Sunday, June 5, 2011 marks the 11th anniversary of World Environment Day. World Environment Day is sponsored by the United Nations in efforts to raise worldwide awareness of the environment.
This year's theme of World Environment Day is Forests: Nature at Your Service.
Families are encouraged to host an activity, register it and join the Wide World of World Environment Day at UNEP.org/wed. One of the ways your family can celebrate and help the environment is to start a kid friendly compost. Creating a compost bin can help teach children how to reduce the amount of biodegradable garbage that goes to the local landfill.
To create a kid friendly compost:
- Purchase a small (3 foot by 3 foot) plastic tub. Have the kids decorate it. They can stamp leaves on it or paint flowers and write the word compost on it.
- Place the bin in a shaded area in your backyard.
- Line your bin with a few inches of clean potting soil. Dry leaves can also be added to the bottom.
- Talk about the things that can be added to your compost. Fruit and vegetable peelings and scraps are great items to add. These are considered moist or green items. Straw, dry leaves and grass clippings (from chemical free lawns) can also be added. These are considered dry or brown items. Animal matter and bones should not be added.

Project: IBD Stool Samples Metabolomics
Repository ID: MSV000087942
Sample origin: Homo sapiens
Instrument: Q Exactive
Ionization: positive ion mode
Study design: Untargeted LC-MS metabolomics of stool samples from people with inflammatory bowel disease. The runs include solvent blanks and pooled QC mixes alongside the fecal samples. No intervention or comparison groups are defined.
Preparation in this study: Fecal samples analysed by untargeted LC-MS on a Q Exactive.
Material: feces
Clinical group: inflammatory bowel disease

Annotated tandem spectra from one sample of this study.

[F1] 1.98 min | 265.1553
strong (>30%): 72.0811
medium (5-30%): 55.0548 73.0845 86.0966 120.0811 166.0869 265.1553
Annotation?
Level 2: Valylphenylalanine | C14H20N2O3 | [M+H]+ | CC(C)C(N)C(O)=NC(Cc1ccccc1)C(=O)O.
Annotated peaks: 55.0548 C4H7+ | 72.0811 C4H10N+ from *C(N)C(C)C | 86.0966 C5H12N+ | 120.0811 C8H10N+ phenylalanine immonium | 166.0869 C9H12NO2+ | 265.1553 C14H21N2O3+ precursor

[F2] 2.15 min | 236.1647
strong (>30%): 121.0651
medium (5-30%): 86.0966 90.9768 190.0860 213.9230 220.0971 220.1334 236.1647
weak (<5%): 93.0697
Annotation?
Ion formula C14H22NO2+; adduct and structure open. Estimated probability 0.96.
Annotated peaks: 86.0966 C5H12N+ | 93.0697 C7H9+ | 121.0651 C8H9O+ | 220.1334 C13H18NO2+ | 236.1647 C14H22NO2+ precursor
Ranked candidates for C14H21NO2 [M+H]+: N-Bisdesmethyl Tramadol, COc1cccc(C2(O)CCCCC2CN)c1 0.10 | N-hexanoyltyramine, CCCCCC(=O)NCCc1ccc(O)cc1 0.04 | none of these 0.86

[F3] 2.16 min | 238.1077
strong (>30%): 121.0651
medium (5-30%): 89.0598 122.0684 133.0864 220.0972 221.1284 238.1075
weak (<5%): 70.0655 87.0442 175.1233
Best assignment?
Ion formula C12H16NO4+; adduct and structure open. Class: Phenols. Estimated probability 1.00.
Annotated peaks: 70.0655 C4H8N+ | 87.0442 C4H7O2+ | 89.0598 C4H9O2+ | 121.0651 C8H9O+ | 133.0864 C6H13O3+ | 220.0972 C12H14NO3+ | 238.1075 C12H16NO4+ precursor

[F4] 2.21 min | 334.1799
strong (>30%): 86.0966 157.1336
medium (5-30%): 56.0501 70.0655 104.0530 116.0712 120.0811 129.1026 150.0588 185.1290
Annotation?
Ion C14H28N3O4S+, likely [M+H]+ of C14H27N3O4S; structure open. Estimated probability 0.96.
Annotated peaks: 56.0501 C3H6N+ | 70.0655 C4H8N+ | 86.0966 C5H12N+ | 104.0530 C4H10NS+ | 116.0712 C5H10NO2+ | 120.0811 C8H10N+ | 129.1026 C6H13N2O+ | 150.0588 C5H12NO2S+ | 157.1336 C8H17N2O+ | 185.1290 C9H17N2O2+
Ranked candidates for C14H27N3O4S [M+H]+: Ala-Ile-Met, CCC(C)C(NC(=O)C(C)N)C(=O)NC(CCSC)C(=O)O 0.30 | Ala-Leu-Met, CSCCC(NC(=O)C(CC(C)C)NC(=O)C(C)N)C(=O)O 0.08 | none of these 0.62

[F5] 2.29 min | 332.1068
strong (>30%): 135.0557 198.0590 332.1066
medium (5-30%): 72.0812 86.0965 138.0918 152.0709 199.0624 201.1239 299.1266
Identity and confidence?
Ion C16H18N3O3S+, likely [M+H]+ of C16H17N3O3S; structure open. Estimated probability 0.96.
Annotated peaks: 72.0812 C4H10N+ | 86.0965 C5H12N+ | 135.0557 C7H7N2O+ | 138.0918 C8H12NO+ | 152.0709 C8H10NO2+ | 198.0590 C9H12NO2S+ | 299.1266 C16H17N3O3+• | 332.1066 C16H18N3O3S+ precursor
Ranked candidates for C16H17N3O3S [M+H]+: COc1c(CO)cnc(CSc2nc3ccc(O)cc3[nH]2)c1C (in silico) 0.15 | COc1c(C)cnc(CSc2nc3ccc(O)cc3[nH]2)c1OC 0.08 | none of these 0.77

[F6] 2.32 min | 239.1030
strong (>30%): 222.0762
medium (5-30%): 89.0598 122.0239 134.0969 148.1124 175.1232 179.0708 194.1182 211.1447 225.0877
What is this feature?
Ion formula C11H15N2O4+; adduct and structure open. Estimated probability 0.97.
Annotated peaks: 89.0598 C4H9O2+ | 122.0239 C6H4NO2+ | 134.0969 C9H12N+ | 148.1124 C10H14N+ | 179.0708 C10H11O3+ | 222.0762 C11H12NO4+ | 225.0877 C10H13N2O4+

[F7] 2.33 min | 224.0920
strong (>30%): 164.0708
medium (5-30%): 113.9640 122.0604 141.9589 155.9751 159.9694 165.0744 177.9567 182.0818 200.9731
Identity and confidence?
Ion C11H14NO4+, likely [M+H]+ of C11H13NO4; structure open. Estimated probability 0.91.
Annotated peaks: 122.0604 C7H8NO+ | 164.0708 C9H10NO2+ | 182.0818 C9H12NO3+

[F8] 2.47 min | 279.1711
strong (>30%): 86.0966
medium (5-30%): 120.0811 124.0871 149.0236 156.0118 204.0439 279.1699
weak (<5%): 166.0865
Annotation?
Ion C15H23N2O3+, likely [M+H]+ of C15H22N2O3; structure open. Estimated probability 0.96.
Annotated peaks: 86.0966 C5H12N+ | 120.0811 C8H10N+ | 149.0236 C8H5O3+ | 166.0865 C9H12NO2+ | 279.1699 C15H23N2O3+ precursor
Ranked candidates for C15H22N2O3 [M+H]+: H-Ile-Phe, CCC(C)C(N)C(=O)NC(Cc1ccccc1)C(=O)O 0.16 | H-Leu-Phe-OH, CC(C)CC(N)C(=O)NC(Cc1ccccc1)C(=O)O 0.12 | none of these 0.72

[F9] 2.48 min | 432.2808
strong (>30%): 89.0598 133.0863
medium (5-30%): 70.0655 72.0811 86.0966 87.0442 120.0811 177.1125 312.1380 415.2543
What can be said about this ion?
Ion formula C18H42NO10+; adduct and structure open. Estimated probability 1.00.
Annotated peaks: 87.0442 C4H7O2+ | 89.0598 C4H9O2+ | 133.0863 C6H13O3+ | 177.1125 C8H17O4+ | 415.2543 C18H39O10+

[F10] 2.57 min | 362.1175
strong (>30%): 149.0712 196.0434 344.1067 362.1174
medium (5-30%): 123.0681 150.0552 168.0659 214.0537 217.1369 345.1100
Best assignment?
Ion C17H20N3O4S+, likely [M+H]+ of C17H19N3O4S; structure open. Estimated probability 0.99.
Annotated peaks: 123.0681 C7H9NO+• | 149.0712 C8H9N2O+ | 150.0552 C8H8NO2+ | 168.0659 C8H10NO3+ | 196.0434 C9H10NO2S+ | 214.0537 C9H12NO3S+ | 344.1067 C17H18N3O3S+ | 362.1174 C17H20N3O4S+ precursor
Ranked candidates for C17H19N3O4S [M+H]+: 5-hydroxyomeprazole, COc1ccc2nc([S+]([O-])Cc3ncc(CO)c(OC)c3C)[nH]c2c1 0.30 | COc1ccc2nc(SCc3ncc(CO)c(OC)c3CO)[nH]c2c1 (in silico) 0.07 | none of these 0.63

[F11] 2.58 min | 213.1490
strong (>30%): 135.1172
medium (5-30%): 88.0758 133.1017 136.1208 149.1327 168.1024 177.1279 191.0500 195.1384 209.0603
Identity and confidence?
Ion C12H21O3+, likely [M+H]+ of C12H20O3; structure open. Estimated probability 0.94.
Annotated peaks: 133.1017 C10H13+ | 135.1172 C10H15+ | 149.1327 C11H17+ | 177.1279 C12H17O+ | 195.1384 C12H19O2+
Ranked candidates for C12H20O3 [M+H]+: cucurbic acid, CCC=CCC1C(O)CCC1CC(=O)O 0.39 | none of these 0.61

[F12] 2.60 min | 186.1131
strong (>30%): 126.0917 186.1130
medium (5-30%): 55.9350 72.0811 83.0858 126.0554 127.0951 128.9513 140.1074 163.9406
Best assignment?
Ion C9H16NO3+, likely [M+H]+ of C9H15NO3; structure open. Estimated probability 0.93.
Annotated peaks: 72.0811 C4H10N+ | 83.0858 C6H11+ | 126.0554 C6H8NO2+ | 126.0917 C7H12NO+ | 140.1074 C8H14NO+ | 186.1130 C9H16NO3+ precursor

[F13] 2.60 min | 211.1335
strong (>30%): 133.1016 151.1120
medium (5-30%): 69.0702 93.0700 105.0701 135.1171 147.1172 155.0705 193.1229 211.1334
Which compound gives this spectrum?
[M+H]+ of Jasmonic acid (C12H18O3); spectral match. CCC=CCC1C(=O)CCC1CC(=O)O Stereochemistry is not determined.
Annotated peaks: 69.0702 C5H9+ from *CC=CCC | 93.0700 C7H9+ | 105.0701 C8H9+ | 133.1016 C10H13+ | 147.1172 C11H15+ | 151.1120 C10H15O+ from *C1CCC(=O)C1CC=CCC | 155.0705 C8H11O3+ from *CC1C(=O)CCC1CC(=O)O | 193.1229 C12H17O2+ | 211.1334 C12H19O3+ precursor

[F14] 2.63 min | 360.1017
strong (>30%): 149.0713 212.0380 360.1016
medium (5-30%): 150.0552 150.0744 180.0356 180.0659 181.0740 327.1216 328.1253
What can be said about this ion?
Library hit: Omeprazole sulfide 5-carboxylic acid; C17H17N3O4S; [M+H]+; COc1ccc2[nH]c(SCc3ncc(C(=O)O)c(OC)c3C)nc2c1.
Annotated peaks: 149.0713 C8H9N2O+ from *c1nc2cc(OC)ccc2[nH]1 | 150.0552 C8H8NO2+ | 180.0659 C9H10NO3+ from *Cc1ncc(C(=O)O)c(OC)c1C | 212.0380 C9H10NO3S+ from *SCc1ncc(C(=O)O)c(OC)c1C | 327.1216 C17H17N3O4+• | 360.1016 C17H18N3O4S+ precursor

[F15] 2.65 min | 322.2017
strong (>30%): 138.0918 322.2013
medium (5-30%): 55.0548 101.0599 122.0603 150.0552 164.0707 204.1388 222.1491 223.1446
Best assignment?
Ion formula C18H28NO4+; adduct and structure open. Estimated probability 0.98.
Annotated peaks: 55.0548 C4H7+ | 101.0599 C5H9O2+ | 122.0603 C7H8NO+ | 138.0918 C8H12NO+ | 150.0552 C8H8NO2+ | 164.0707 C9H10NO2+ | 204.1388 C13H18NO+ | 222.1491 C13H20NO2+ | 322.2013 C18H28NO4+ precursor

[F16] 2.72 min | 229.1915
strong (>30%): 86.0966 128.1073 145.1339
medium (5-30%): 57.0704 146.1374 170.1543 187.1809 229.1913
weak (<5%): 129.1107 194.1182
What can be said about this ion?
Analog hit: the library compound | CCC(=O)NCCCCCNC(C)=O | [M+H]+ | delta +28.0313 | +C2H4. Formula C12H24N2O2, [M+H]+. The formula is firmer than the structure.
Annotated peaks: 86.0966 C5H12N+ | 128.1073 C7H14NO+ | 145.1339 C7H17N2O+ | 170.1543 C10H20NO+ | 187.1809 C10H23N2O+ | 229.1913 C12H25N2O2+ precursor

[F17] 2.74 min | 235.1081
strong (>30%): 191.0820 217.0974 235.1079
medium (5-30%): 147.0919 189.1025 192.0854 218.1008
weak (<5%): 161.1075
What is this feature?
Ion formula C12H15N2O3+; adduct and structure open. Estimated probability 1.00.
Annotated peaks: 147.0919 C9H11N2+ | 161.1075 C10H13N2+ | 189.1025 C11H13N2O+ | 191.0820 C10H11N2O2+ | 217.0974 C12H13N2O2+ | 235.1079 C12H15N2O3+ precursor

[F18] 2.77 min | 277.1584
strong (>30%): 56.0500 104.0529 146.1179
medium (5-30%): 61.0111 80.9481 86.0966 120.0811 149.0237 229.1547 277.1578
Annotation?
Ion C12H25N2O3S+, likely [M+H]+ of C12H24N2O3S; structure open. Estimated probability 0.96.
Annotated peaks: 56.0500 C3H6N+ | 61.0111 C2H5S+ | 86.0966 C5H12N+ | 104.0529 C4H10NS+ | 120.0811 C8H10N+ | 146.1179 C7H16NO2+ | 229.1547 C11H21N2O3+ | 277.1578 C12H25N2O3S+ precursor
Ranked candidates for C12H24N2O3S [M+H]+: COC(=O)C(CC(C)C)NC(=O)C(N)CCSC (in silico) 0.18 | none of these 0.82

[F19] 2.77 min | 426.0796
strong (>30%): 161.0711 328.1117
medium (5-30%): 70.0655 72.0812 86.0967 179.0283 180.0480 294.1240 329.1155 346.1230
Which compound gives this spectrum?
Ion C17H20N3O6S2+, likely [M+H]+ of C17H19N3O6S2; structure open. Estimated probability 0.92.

- Each time you add moist items to your pile (green items), dry items must also be added (brown items). The idea is to form a layer of moist and a layer of dry matter. To speed up the composting process, always add a bit more brown than green matter to your pile. If your pile seems too dry, add a little water to increase moisture.
- Once you have a complete layer, turn and mix your compost bin every four to five days. If heat is coming off of the mixture, you know that your compost bin is working properly. After several weeks, once the pile no longer throws heat and there is no recognizable organic matter, the composting process is likely complete.
- Add compost to your garden before you plant to help it grow.
What do you do to help your kids learn about the environment? Do you have a compost bin of your own? We want to hear about it! Share your comments, tips and suggestions below.